List of all settlements.









All Featured Ireland Maps OSGEO PostGIS QGIS

Dublin Neighborhoods Mapped

Neighborhood boundaries are a fascinating topic. Where do people see their neighborhood extending to, how clear are those boundaries, and how do they shift with time.

This is a topic that has been tackled a number of times around the world, and with different types of locations (like cities). With the general public asked to draw their own neighborhood, or the ones they are familiar with, on a map. But there are challenges.

Sometimes the results are successful, like in Boston. Boston only has around 60 neighborhoods, which are relatively clearly defined based on the mapping results. And Bostonography clearly had a great readership, with over 2300 responses.

Older cities, like Glasgow are much more complex. In 2016 I did a similar survey, and from 367 responses I received 241 unique neighborhoods. You would need a much bigger set of responses to come to any real conclusions. But I still mapped the results for the West End of Glasgow, where most neighborhoods had multiple responses: Glasgow Regions Mapped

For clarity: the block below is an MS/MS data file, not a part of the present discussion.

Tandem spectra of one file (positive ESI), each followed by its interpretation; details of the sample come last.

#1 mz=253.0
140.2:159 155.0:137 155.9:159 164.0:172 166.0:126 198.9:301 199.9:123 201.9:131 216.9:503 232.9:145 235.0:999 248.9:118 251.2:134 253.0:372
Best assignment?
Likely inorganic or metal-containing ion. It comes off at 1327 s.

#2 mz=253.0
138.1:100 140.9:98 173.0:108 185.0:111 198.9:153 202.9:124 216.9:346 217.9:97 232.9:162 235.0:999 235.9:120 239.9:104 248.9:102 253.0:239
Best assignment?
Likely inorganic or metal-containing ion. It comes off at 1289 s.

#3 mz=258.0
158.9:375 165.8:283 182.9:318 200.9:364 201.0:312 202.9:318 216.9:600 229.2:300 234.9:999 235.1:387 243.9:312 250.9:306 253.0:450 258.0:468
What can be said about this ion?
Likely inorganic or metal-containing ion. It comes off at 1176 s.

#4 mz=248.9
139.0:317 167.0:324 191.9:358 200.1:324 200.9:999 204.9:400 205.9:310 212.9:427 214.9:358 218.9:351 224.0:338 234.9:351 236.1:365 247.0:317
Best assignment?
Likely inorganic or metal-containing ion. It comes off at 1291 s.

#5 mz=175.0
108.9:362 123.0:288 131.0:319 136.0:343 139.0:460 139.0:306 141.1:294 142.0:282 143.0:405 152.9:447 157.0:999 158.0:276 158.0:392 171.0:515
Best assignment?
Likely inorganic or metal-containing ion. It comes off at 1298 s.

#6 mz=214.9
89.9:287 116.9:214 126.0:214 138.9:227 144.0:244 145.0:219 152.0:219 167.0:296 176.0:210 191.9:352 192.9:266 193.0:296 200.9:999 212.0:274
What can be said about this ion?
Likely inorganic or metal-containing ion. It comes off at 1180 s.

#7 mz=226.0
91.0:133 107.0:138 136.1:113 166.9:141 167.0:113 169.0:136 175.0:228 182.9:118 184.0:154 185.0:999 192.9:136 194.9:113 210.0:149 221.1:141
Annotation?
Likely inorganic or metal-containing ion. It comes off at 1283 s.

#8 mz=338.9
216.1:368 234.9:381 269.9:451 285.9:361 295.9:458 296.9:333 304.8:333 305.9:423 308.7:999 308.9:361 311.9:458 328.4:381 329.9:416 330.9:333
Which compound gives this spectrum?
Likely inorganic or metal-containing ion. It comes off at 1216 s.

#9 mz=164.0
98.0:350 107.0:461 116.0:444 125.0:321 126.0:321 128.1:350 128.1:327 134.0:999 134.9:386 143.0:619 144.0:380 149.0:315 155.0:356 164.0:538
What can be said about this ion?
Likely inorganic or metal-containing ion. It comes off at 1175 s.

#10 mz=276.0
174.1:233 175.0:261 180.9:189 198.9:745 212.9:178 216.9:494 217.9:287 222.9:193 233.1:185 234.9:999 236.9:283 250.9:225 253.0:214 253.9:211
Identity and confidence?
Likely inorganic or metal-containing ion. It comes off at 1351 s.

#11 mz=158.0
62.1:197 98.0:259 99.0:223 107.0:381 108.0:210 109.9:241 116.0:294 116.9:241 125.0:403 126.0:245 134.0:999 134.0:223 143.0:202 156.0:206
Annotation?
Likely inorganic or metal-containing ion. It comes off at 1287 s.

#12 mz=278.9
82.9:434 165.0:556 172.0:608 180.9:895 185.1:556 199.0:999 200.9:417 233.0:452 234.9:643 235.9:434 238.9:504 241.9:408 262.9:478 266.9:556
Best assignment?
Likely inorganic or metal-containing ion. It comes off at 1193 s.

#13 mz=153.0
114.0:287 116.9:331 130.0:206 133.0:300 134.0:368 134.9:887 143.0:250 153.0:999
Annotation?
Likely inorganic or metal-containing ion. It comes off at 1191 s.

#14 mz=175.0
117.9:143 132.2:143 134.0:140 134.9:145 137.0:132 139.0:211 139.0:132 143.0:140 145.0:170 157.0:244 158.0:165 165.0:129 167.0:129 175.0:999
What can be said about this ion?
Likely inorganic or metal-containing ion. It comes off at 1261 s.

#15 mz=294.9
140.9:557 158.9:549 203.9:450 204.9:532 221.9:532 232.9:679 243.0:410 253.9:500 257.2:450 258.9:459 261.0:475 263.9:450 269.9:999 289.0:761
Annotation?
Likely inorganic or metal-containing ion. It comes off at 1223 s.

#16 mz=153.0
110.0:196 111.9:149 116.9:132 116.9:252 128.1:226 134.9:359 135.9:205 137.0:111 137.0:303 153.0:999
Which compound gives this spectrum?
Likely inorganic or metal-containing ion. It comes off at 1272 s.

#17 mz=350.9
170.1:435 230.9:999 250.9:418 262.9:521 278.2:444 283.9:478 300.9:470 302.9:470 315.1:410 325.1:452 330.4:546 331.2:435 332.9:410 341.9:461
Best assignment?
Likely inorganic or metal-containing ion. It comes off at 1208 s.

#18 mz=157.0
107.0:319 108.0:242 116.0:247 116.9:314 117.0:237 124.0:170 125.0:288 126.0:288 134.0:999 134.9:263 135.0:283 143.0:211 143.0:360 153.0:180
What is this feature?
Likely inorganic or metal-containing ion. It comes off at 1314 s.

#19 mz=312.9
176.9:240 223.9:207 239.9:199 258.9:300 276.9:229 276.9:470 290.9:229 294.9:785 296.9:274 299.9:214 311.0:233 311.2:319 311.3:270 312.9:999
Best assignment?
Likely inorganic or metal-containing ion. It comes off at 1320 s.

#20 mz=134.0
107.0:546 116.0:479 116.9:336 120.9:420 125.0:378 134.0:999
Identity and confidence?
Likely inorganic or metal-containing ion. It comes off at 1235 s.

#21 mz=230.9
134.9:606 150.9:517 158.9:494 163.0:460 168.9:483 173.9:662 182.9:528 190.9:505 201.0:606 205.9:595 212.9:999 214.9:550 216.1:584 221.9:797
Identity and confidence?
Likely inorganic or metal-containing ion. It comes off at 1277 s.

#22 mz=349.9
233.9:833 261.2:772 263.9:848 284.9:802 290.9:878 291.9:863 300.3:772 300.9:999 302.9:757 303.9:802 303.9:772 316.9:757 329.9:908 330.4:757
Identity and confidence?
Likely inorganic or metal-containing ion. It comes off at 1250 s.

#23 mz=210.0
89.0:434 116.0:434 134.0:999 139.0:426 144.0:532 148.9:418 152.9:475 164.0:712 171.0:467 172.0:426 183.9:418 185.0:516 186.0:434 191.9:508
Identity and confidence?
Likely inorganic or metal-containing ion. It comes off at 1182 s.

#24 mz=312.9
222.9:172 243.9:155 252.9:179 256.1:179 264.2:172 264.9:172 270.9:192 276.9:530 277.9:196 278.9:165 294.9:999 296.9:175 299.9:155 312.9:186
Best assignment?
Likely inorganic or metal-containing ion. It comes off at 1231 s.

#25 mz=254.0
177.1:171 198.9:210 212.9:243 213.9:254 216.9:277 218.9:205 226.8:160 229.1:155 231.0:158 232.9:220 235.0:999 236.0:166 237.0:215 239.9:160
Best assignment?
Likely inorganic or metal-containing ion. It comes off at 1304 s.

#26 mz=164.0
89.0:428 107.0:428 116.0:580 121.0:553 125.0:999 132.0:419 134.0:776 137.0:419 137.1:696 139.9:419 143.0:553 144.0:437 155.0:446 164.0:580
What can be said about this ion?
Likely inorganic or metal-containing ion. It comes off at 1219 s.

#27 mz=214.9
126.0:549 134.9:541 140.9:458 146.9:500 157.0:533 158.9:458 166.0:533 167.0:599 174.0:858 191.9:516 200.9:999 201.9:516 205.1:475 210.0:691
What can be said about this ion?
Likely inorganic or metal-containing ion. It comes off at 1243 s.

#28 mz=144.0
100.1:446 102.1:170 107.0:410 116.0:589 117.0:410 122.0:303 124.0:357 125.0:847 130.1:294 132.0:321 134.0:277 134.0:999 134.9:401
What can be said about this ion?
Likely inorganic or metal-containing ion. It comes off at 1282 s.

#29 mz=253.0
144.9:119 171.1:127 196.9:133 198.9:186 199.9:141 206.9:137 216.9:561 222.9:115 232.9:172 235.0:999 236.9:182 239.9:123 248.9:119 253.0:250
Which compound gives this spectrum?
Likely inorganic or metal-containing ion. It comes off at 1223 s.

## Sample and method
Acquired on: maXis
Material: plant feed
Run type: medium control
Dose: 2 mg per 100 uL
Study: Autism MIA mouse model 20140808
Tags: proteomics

The challenges for Dublin neighborhoods is similar to Glasgow, although not as complex. But anything worth doing would require a lot of responses.

Luckily the Dublin InQuirer decided to run a similar survey, polling their subscribers for responses. The number of submissions was good, not quite beating the Boston yet, but getting close. 2200 responses and 133 unique neighborhoods mapped. They also did a few great things. One was making the data available to download. This meant that anyone could map the results, which is great. Additionally they are reaching out to areas with less responses, which is a great effort on their part.

Dublin InQuirer – Will You Draw Your Dublin Neighbourhood for Us?

Map your neighborhood.


I have mapped all of the neighborhoods as an interactive map, and individually if they had 10 or more responses.


Full page.

Individual Dublin Hoods:

The following have been mapped as they had over 10 responses:

Dolphins Barn,
Dun Laoghaire,
East Wall,
Harold’s Cross,
Lower Crumlin,
The Liberties,
The Tenters,


These maps were created with Python for downloading the data, PostgreSQL/PostGIS for the data processing, and QGIS for the rendering.

There is not a full tutorial, but the processing code is available in here:

Downloading the data.

SQL processing.

30 Day Map Challenge All Featured Ireland Maps OpenStreetMap OSGEO QGIS Scotland

30 Day Map Challenge 2021